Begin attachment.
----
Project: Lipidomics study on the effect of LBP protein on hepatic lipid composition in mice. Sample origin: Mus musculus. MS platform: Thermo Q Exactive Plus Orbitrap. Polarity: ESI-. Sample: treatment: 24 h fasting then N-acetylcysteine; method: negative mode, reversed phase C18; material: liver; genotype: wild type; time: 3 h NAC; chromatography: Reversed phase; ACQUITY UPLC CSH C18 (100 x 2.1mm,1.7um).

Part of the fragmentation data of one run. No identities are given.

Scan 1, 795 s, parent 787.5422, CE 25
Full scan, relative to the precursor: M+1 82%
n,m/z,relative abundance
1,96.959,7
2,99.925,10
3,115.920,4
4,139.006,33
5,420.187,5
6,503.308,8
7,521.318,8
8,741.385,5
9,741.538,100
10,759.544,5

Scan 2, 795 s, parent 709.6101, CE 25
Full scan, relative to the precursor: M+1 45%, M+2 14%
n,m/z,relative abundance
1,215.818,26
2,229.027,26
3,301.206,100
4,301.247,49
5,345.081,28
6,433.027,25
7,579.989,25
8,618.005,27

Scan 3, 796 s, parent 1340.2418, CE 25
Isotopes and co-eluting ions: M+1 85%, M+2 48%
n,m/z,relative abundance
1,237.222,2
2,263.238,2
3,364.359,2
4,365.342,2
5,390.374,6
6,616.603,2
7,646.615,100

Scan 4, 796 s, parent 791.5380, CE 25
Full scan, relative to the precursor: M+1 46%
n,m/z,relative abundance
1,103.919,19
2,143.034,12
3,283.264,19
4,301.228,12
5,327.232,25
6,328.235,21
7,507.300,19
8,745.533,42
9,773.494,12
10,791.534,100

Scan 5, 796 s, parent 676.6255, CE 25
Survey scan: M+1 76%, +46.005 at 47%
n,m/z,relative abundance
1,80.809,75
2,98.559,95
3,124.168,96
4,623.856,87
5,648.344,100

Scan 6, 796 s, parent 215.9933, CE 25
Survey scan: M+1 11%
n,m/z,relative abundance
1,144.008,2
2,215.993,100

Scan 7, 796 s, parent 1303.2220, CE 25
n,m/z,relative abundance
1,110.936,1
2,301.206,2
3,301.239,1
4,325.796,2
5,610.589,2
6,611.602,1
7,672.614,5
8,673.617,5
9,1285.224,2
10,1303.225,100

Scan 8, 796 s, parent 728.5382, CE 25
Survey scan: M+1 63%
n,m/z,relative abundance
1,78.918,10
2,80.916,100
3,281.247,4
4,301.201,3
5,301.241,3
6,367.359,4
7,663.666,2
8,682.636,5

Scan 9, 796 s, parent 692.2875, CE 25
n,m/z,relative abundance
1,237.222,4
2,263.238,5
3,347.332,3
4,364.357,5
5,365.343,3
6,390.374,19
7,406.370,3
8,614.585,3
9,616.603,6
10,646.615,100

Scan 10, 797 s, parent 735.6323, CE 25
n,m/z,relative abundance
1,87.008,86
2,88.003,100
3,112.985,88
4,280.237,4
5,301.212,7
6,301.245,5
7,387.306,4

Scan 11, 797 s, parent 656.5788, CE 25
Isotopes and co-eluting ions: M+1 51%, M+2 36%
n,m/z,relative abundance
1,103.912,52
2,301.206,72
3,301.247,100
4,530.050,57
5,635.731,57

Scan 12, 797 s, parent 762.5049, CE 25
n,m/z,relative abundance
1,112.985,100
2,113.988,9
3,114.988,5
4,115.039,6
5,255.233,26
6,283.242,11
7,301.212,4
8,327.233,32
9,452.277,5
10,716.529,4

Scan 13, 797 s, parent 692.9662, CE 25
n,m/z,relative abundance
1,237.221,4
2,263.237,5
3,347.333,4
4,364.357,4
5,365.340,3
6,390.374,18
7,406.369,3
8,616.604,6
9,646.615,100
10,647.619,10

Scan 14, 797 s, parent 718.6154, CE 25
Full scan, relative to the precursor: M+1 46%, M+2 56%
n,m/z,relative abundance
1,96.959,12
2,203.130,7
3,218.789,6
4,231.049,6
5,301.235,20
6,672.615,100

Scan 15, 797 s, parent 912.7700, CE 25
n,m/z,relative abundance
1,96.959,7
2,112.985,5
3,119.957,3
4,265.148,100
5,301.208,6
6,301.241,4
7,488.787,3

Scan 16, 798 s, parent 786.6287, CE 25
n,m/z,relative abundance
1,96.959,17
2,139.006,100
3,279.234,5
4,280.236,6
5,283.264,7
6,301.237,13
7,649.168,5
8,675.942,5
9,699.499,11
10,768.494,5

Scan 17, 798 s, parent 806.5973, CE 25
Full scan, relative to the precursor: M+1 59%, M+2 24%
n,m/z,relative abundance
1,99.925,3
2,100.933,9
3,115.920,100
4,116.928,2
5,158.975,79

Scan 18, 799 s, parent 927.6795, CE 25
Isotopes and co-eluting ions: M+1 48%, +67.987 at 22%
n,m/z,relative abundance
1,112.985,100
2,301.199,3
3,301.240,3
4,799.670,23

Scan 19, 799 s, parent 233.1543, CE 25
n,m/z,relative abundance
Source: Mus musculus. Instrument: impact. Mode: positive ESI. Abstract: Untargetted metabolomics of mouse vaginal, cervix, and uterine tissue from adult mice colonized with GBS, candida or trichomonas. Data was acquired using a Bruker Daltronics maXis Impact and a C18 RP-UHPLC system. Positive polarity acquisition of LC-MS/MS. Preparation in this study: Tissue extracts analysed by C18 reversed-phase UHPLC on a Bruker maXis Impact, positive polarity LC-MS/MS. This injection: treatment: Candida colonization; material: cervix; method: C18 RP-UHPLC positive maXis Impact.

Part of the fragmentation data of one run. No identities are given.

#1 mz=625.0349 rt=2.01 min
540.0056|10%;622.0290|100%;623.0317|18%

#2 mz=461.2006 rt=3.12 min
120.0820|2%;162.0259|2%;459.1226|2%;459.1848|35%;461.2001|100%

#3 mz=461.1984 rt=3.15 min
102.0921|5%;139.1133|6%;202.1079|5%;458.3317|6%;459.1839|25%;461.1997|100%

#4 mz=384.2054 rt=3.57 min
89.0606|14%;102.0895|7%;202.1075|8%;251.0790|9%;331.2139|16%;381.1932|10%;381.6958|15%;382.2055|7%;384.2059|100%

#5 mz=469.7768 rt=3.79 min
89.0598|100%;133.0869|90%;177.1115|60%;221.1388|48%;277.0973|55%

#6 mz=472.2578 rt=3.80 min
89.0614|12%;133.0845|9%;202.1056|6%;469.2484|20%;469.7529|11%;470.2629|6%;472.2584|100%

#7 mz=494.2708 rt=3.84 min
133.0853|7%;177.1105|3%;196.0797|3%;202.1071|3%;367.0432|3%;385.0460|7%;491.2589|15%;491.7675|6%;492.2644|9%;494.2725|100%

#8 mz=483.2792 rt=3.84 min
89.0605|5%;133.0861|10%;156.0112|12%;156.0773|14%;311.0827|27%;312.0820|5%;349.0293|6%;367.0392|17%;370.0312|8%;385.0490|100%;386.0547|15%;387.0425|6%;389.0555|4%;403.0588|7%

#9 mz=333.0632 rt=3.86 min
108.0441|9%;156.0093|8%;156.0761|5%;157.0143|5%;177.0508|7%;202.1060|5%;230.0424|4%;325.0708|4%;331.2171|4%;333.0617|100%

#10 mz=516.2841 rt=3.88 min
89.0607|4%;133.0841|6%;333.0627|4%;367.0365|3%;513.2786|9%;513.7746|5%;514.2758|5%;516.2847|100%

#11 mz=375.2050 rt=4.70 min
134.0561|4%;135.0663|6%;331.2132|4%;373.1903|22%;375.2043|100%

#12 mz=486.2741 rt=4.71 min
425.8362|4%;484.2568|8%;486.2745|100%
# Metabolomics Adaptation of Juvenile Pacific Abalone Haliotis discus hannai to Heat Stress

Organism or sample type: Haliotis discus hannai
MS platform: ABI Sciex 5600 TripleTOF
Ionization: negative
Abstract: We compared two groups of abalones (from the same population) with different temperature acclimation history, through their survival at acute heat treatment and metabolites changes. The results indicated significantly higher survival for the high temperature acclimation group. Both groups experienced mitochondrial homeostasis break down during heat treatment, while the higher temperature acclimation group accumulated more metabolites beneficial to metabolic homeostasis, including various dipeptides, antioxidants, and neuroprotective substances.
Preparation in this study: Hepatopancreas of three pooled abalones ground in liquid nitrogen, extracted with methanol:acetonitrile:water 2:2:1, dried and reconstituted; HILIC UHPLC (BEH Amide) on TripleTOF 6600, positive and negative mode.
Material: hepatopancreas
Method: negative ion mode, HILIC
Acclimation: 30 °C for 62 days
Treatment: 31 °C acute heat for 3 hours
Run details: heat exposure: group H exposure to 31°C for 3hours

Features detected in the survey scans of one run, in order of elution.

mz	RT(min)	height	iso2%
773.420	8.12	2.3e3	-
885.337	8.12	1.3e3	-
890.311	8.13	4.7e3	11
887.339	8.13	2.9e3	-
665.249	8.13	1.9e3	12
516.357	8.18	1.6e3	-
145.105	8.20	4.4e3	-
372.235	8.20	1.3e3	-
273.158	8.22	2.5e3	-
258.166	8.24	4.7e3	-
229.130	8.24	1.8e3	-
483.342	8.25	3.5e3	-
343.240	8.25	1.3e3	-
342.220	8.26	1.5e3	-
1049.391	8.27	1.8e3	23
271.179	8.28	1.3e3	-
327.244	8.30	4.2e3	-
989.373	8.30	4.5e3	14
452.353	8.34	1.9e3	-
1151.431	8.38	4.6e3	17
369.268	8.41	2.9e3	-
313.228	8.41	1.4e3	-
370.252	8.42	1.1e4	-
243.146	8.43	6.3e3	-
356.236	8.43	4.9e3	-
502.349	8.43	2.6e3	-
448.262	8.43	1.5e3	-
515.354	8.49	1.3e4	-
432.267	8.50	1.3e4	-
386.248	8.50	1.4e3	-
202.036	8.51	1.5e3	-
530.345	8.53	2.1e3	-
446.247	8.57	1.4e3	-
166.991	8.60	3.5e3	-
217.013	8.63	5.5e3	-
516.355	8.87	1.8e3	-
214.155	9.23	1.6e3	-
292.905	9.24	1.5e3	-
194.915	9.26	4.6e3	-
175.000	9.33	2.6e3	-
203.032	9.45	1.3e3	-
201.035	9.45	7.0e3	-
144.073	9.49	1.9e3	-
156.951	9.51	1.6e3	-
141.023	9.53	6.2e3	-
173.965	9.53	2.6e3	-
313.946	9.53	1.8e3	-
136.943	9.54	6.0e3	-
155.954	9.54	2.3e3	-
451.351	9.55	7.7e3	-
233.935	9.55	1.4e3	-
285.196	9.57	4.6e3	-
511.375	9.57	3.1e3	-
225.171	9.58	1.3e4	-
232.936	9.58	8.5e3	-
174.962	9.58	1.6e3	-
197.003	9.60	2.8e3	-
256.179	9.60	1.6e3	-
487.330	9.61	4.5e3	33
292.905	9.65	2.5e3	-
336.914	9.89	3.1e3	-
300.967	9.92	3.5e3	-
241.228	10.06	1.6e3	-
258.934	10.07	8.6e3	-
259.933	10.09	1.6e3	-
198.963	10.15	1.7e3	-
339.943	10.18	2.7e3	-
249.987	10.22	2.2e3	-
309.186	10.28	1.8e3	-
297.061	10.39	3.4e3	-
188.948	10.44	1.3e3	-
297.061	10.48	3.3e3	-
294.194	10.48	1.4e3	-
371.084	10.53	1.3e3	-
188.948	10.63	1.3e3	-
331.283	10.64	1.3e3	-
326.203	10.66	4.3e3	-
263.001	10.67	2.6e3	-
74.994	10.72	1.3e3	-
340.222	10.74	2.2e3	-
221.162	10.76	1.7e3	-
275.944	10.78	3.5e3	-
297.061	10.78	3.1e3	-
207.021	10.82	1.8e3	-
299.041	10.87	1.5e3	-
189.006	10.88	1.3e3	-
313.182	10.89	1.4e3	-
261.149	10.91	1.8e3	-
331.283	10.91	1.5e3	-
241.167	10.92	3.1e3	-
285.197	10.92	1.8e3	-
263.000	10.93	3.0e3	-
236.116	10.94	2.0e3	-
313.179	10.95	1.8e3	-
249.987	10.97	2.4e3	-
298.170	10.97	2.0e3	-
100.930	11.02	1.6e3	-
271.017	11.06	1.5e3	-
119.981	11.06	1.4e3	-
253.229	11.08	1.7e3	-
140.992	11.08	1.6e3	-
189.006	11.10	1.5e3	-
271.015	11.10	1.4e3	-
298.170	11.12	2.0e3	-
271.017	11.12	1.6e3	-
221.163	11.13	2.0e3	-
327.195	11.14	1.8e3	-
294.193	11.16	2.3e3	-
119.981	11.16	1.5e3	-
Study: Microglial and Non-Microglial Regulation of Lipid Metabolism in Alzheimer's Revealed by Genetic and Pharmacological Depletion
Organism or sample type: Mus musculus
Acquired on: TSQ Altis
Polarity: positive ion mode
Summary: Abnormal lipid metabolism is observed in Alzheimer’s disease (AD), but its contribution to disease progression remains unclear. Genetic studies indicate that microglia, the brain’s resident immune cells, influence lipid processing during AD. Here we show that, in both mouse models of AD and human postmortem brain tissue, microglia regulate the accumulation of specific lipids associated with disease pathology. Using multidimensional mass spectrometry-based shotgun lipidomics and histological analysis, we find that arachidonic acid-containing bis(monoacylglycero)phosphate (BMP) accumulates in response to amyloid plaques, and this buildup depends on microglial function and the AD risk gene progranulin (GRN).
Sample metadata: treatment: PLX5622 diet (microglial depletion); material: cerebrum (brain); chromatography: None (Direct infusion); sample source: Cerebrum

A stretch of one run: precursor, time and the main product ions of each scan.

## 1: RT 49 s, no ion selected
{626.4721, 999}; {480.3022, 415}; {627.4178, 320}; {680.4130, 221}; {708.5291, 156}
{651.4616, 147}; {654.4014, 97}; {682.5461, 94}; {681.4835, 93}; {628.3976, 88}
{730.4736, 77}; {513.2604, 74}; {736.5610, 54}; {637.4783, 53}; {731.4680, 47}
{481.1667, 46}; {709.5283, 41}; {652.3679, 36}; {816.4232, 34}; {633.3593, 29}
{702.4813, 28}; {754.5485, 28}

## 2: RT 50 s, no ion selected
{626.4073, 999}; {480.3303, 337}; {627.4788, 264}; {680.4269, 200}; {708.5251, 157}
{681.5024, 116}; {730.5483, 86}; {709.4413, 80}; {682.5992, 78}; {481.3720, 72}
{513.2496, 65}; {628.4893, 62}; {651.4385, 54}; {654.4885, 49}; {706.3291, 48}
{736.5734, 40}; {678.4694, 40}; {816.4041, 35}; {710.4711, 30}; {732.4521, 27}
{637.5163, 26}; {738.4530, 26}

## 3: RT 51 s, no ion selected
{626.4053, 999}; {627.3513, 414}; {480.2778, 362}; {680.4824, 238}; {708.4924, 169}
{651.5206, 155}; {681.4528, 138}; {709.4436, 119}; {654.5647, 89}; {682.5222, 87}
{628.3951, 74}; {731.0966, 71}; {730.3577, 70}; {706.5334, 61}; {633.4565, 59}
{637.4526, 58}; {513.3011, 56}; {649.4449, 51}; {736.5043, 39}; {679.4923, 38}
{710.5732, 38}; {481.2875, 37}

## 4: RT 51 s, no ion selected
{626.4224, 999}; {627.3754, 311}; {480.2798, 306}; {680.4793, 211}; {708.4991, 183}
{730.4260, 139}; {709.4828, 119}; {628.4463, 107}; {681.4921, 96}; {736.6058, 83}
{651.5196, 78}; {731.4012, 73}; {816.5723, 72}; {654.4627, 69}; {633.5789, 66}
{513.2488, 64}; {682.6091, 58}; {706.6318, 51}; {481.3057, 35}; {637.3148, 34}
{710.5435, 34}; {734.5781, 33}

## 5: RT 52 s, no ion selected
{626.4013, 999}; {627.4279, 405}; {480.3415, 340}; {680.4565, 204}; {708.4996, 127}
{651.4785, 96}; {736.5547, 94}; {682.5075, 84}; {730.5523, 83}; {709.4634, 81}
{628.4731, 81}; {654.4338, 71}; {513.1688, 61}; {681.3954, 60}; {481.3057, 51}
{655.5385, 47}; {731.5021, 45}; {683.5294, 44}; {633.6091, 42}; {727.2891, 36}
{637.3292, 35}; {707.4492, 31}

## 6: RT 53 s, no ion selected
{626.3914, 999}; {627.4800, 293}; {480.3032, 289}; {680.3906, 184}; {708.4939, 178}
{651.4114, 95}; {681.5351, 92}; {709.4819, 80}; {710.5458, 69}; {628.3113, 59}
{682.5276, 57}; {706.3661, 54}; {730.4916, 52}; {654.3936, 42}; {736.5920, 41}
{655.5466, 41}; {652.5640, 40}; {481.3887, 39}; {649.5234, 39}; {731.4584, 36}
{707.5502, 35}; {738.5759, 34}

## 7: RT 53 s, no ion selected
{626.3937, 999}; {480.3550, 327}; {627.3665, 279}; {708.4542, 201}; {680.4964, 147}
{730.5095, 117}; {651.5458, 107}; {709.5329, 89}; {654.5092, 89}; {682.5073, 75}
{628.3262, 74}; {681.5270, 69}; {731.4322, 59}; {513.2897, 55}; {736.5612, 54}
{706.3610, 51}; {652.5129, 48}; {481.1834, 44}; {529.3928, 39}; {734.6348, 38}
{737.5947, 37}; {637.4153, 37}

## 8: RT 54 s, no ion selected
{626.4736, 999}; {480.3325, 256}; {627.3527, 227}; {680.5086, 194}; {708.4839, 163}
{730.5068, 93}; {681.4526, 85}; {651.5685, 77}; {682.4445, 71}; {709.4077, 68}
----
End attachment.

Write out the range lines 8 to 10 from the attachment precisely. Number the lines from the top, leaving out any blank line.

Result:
3,115.920,4
4,139.006,33
5,420.187,5